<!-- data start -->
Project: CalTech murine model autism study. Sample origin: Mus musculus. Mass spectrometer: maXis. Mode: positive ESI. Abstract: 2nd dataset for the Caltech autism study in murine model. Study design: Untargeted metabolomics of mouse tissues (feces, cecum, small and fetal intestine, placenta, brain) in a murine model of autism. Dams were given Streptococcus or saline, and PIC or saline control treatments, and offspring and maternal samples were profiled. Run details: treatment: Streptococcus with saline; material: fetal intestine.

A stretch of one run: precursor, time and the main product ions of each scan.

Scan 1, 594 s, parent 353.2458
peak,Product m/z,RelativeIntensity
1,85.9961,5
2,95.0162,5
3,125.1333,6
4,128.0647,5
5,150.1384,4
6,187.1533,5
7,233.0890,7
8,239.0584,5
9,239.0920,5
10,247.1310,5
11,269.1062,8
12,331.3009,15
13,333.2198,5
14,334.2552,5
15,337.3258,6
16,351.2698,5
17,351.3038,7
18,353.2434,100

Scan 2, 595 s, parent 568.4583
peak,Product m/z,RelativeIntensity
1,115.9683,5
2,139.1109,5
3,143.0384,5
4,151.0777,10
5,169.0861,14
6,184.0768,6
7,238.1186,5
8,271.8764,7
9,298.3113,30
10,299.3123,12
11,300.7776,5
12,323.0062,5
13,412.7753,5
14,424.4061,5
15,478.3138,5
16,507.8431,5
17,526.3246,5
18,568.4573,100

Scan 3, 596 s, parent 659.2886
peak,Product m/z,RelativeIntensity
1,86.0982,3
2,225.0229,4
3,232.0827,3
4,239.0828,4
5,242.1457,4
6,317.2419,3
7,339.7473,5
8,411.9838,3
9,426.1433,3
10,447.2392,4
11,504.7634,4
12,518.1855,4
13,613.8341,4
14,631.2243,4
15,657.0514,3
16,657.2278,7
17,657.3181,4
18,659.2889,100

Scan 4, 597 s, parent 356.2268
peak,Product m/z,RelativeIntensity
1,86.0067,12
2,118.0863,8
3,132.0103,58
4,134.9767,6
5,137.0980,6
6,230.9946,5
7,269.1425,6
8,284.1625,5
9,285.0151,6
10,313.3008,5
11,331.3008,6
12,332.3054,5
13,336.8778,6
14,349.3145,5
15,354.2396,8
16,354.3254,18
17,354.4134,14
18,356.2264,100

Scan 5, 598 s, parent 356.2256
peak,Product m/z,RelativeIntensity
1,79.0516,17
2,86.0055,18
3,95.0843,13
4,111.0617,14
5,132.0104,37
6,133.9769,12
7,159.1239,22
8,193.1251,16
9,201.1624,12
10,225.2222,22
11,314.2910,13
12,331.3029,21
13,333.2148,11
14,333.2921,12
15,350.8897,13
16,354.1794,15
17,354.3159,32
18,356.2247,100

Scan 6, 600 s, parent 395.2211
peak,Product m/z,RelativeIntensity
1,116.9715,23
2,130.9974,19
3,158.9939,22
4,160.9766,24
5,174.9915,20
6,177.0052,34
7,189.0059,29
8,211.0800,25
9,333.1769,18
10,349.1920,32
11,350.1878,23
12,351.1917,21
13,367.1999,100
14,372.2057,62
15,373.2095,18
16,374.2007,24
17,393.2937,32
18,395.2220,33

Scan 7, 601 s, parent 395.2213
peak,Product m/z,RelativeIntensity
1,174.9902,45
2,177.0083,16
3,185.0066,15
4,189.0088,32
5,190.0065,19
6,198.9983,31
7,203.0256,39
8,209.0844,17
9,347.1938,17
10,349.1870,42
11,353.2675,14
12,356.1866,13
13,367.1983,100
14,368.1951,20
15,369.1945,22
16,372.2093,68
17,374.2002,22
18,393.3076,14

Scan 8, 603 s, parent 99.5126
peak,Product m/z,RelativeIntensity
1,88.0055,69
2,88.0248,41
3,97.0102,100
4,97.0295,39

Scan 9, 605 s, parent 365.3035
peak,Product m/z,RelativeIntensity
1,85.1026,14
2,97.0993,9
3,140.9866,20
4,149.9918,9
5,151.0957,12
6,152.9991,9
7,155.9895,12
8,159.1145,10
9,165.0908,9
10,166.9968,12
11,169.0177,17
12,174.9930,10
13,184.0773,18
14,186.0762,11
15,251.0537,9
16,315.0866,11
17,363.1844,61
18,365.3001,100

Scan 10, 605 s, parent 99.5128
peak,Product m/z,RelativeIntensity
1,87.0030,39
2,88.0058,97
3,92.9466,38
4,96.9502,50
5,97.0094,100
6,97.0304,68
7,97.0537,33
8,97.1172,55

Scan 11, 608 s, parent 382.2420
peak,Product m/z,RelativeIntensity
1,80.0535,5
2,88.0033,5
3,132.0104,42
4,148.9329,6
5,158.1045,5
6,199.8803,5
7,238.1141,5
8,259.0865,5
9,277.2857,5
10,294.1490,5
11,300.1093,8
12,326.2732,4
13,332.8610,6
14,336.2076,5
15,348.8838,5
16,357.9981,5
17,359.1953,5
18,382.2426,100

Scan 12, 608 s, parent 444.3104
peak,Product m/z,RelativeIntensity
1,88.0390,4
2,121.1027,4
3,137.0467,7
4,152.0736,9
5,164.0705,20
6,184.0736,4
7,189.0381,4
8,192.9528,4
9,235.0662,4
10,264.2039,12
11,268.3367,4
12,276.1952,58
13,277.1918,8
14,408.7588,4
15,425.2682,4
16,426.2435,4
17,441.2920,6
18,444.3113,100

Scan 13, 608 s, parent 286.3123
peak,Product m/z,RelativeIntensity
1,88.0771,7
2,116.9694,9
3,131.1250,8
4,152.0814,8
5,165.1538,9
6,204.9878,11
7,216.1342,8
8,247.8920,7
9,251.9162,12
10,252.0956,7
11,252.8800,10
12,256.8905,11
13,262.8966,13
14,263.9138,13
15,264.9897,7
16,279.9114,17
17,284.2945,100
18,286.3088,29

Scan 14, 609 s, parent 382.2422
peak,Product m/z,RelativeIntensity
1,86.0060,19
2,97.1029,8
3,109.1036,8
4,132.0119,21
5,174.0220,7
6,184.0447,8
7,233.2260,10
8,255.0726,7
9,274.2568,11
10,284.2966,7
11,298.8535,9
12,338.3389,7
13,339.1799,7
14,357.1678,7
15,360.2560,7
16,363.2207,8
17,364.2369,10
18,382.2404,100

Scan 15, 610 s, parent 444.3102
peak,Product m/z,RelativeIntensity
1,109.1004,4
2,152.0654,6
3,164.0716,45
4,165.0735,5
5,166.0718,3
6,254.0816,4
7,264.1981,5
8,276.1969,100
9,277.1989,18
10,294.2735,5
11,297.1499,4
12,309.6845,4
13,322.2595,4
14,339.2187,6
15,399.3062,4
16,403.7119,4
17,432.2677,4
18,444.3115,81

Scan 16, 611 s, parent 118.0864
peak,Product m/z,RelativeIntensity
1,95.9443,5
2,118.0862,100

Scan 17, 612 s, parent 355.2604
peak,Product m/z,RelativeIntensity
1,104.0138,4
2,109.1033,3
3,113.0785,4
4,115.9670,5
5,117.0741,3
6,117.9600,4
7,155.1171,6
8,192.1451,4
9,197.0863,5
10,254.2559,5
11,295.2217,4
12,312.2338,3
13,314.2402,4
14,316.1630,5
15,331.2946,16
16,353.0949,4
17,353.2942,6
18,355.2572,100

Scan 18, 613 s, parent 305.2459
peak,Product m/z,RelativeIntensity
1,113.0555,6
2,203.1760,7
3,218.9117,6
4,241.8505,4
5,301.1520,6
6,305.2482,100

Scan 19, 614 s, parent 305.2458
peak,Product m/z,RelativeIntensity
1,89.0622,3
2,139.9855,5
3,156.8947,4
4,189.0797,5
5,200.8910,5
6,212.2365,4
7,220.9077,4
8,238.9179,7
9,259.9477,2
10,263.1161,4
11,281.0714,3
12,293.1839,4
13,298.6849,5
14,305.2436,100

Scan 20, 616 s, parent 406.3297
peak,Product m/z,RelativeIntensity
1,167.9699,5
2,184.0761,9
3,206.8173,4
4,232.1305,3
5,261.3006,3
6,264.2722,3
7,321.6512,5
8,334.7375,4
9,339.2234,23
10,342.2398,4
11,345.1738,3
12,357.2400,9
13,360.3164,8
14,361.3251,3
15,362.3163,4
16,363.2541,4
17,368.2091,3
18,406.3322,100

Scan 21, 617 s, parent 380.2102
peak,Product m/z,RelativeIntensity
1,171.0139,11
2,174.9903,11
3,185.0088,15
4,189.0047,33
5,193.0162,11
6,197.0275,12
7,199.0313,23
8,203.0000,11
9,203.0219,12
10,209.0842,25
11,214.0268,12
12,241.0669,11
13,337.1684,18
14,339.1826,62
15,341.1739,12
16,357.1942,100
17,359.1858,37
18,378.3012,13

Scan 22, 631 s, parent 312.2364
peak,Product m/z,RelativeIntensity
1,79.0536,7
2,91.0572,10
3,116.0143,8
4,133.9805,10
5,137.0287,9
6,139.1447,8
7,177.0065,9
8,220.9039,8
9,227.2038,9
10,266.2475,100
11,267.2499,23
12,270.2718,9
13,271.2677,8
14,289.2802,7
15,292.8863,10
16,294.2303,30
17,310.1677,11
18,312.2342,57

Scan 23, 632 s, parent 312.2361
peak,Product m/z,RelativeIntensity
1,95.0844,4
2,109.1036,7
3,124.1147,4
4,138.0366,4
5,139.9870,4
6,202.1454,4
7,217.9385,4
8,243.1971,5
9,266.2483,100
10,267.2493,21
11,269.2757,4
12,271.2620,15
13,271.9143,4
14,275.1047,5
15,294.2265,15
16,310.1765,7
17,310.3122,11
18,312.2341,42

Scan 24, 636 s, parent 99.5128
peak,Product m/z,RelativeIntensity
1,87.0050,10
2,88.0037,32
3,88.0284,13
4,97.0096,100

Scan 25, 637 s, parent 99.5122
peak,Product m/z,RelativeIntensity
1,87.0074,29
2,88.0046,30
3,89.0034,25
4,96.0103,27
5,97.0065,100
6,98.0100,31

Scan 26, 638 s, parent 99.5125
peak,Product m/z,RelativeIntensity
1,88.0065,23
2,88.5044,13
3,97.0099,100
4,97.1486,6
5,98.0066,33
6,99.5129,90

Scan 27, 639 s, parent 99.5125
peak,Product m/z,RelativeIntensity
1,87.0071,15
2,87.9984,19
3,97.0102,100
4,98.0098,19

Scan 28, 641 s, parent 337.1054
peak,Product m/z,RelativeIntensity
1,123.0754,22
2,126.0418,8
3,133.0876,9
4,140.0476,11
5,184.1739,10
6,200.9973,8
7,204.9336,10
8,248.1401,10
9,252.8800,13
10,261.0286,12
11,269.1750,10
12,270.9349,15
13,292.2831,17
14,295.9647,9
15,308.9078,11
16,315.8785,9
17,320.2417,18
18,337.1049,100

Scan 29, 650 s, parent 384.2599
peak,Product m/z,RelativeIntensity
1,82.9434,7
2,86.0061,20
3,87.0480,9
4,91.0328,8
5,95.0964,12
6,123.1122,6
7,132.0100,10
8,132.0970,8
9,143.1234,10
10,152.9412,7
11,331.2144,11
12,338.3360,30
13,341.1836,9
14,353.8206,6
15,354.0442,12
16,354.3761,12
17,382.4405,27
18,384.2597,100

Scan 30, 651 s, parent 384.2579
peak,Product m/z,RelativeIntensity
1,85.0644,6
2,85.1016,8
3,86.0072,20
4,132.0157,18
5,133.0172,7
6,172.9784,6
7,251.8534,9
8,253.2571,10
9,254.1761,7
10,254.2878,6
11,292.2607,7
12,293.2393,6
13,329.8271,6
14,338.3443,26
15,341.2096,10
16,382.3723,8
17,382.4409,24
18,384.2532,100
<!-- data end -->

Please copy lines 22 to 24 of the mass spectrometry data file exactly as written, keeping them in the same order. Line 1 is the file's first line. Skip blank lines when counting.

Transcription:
18,353.2434,100

Scan 2, 595 s, parent 568.4583
peak,Product m/z,RelativeIntensity